Be Careful What You Wish For

Last week Google IO, Google introduced their new app analytics for the Google Play platform.  This will make it possible for app developers to learn how users are discovering their apps.  Developers who spend money on ad buys will be able to correlate ad spend with sales, 

Apple’s developers, meanwhile, have no support at all from Apple for things like this.  You can determine how many copies you sold, and in what country, but that’s about it.   There are some hacks that developers can use to try to find some of this data, like tracking redirects from ad pages, but it’s not a very reliable system.

Twitter sentiment during the introduction, even among popular iOS developers was decrying iTunes Connect and praising Google.  A lot of people are hoping that Apple will introduce something similar at WWDC next month.

But I’m not one of them.

Here’s the problem.  If Apple gives us this data, then we’ll have to use it to compete.  

I have no doubt that, given two roughly equivalent apps, the one that does a better job of promoting the app will sell better.  Better SEO, more targeted advertising, better PR, etc.

At this point you’re probably thinking “well, yeah, that sounds right”.  But this means that now both of these developers are going to need to spend time on SEO, ad buying and targeting, and PR.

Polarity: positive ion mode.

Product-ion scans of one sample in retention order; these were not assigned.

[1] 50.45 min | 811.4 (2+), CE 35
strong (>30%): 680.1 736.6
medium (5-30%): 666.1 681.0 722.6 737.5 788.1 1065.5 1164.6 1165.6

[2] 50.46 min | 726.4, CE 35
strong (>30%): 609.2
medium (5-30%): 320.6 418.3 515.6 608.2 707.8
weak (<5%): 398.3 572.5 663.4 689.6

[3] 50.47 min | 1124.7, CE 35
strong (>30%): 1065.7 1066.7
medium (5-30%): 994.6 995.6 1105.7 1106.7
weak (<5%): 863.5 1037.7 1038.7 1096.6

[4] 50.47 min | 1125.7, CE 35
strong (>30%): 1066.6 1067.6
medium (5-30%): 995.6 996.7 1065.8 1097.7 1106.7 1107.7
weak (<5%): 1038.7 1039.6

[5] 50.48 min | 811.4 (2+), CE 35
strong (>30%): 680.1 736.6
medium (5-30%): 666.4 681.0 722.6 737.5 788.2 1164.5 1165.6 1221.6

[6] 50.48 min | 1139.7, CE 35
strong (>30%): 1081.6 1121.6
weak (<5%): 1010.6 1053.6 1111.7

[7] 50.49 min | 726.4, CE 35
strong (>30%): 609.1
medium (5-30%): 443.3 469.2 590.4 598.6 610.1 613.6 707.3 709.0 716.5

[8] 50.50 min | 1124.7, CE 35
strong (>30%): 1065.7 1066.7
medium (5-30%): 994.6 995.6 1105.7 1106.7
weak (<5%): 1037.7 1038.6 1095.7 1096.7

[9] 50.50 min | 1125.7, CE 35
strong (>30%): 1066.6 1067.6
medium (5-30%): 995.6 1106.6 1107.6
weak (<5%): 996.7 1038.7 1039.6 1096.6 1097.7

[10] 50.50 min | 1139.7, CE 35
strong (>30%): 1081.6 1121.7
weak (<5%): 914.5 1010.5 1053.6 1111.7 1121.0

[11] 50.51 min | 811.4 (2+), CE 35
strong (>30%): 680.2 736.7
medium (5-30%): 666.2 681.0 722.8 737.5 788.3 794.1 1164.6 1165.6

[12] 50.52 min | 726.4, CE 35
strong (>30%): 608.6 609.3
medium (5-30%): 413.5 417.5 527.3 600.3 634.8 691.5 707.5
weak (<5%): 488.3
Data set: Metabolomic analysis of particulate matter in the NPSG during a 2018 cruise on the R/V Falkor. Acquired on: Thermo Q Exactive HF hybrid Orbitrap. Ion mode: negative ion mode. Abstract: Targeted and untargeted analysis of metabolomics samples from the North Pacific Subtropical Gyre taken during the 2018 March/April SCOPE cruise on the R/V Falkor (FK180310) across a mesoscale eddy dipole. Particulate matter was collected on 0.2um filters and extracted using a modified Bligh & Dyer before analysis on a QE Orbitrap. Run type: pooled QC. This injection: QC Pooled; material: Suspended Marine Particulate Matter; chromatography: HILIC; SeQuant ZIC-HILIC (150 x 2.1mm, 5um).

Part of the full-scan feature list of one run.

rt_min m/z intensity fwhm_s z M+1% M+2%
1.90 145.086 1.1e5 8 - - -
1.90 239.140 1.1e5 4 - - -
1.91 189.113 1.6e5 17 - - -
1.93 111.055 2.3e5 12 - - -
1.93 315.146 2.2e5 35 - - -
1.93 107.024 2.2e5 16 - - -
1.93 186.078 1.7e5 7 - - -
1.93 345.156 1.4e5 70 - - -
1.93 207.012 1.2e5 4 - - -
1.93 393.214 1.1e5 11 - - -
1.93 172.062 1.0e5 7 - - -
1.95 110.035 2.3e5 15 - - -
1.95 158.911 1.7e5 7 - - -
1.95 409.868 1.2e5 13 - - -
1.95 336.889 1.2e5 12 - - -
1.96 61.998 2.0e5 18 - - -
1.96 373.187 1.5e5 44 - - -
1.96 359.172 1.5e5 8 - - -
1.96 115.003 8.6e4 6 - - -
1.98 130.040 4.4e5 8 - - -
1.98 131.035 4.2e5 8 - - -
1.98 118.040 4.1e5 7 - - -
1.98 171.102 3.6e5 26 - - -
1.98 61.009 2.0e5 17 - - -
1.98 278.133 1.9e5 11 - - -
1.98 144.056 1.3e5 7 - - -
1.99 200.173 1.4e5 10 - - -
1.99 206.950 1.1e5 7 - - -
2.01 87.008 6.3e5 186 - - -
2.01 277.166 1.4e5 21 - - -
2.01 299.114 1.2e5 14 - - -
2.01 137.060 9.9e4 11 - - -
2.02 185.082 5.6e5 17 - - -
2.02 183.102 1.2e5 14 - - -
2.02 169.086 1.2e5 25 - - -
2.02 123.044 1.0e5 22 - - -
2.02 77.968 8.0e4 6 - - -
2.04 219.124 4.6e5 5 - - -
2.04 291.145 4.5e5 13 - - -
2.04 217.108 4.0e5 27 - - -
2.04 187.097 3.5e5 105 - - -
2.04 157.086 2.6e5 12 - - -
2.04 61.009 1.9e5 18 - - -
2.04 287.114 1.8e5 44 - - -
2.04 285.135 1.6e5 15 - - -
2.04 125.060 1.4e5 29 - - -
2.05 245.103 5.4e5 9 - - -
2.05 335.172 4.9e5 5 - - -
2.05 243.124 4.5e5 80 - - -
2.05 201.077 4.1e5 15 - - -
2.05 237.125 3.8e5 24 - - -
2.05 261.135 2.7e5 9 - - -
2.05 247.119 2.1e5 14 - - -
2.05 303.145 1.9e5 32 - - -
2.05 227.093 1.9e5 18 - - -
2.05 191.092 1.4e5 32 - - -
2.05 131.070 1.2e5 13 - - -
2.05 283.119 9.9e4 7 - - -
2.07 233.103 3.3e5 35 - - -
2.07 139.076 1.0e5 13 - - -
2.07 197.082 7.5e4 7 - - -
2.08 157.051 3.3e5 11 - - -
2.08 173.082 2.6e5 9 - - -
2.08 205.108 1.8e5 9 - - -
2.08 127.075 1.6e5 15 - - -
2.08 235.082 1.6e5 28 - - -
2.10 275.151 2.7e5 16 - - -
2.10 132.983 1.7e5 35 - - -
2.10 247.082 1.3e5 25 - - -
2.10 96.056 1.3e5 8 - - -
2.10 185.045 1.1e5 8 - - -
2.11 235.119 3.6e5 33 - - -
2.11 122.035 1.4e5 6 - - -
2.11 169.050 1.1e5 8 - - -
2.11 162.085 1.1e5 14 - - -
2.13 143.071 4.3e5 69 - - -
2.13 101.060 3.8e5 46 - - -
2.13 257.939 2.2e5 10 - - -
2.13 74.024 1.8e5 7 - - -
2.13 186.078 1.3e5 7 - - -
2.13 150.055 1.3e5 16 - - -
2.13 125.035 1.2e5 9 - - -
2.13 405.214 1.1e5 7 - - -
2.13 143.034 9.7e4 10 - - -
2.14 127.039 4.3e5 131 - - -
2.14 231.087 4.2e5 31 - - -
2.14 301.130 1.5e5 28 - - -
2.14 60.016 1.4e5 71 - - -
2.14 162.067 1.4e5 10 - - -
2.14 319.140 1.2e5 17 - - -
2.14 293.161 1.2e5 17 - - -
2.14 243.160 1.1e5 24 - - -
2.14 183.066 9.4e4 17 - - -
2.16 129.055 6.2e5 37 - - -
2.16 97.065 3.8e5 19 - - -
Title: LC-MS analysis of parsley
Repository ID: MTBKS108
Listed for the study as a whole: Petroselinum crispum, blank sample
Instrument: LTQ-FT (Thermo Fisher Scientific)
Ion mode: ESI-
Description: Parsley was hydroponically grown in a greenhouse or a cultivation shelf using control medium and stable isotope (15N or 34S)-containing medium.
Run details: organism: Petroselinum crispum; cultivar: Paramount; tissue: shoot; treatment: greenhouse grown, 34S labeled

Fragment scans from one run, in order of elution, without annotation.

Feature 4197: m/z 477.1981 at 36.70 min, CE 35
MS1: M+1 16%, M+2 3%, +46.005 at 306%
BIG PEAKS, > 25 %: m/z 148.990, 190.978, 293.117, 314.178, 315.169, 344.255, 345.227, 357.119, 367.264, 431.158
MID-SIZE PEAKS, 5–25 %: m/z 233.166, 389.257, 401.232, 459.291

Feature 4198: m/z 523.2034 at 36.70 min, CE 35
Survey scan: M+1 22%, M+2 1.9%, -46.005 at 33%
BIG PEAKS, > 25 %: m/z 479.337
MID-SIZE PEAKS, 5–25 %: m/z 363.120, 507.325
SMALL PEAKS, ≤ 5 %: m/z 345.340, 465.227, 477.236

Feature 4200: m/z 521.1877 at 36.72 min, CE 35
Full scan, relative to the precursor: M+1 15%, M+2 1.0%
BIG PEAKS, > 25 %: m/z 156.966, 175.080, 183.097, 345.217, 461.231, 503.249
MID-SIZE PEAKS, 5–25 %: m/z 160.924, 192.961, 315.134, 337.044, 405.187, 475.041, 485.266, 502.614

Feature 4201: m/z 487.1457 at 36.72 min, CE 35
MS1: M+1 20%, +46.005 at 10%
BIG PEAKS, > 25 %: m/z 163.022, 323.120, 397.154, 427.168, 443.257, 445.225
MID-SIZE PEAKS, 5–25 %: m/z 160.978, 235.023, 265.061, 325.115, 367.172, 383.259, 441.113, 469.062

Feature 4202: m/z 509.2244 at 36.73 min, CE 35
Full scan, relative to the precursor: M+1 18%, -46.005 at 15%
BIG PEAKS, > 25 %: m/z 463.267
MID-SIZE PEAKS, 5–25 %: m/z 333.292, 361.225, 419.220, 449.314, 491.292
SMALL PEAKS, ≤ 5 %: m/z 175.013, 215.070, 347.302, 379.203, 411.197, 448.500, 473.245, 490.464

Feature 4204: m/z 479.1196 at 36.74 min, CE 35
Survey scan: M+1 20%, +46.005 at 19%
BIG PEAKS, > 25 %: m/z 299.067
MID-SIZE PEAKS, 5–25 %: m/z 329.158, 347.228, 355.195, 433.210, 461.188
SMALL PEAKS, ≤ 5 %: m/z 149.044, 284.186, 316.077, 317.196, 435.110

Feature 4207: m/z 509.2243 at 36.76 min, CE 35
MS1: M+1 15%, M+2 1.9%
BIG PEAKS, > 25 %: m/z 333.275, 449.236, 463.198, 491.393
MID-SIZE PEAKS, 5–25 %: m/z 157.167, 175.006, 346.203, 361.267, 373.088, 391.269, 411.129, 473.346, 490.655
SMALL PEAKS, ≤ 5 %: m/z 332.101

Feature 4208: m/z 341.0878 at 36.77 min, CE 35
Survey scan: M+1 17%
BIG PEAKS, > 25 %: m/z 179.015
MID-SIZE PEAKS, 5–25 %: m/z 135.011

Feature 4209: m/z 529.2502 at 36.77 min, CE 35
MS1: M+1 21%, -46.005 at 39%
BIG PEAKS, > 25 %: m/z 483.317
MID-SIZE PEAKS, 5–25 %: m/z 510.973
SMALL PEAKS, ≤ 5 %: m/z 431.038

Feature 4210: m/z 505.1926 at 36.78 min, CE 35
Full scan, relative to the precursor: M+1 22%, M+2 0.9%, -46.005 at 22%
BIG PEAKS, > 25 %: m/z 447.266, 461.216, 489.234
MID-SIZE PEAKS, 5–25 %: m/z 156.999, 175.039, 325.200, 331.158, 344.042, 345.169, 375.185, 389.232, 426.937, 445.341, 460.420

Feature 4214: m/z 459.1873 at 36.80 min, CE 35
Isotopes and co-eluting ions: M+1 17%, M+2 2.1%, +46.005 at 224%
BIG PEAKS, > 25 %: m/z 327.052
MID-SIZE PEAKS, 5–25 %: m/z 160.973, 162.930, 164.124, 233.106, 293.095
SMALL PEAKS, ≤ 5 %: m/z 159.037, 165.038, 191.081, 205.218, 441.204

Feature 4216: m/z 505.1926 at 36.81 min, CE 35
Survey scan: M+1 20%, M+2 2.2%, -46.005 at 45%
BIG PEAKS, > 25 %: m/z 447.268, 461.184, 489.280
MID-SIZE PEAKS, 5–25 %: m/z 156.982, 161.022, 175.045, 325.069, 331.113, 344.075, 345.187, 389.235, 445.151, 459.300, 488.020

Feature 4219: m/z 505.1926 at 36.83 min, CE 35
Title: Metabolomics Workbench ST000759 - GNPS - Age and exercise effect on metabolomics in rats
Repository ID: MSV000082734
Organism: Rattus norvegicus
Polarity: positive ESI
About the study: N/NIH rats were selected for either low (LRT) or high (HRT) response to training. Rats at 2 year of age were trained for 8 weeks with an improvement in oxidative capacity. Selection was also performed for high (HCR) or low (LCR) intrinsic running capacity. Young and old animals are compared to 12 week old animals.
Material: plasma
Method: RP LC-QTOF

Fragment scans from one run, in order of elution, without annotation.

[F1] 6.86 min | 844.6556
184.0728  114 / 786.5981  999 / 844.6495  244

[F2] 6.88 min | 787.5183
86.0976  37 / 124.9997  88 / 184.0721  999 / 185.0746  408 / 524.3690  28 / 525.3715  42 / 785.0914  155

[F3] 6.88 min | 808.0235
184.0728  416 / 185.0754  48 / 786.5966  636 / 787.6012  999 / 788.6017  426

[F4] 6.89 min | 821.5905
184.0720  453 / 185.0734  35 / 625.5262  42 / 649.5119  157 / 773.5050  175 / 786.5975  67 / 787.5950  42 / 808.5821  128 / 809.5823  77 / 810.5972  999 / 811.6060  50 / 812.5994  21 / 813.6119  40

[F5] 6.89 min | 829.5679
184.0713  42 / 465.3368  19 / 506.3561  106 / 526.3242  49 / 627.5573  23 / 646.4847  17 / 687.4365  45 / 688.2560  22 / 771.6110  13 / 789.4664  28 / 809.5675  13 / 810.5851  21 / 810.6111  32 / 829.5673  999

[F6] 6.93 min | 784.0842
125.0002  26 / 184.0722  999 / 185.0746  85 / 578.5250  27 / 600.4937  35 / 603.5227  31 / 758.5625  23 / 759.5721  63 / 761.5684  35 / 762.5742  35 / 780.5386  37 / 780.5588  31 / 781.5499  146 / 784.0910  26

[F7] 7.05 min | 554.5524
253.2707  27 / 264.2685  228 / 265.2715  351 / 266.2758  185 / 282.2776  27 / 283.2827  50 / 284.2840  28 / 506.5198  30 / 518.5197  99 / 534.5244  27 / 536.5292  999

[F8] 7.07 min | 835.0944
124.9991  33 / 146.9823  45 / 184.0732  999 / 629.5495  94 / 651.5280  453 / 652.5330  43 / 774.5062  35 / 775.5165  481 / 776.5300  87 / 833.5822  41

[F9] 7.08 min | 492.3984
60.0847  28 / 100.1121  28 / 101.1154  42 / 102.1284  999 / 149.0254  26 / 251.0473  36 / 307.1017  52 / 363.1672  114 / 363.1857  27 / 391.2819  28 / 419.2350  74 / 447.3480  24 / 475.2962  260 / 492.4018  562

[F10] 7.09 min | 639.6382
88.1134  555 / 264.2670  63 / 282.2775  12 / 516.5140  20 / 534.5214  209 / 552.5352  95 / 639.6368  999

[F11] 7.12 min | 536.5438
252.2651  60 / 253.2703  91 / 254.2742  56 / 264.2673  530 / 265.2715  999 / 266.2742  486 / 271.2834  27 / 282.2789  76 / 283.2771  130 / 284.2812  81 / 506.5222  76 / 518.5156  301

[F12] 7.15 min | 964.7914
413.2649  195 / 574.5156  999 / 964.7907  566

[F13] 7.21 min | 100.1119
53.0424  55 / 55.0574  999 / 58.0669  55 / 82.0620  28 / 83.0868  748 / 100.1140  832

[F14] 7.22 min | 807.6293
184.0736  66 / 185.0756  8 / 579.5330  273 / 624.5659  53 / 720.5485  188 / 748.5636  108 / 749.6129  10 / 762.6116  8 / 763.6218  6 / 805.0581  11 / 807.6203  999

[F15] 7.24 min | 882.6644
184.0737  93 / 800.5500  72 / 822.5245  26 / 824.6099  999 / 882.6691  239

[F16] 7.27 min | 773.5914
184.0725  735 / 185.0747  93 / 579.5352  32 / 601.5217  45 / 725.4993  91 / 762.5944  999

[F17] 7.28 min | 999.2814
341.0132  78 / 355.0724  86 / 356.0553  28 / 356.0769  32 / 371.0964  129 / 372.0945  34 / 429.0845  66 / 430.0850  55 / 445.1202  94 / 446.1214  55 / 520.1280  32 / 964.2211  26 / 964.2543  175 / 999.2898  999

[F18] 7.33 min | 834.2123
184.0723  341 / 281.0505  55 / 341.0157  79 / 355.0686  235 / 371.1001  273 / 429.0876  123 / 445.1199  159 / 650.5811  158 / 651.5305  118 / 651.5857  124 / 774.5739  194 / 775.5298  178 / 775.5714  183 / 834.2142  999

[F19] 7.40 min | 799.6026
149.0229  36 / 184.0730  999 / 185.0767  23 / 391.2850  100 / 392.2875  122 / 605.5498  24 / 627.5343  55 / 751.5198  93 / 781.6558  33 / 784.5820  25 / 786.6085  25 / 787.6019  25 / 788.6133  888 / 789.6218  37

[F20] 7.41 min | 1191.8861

This was all stuff that you can mostly ignore today, because it really doesn’t pay off.  There are no broadcast channels where you can advertise a $2.99 app that are cost-effective.  

PR works, but PR is responsible for the App Store phenomenon where you get a big burst of initial sales and then your sales drop off to noise level as the buzz dies.  Nobody can keep the buzz going forever, and if the only way users are going to find your app is through the media, then that drop off is going to happen.

On the other hand, think about the great apps that you use.  How did you discover them?

I’ll bet it was through Twitter, through search within the App Store, or through the App Store curation (Editor’s Pick’s, that sort of thing).  It may have been through the media – that does definitely work – but beyond the initial buzz, that’s not how you create sustaining sales.

Will users spend more money on Google Play now that app developers have these tools?  I don’t think so.  I think users will spend the same amount on apps, but this may influence them to spend their money on different apps.  Will the apps they find be better?  Or simply the ones that put the most time and effort into SEO or advertising?

I prefer a world where spending time making your app better will pay off more than spending time and money on advertising, because if advertising works, we’ll have to do it.

Today, in the App Store, the incentive is on building the best apps. Not the best app marketing machine. And I hope Apple doesn’t break that.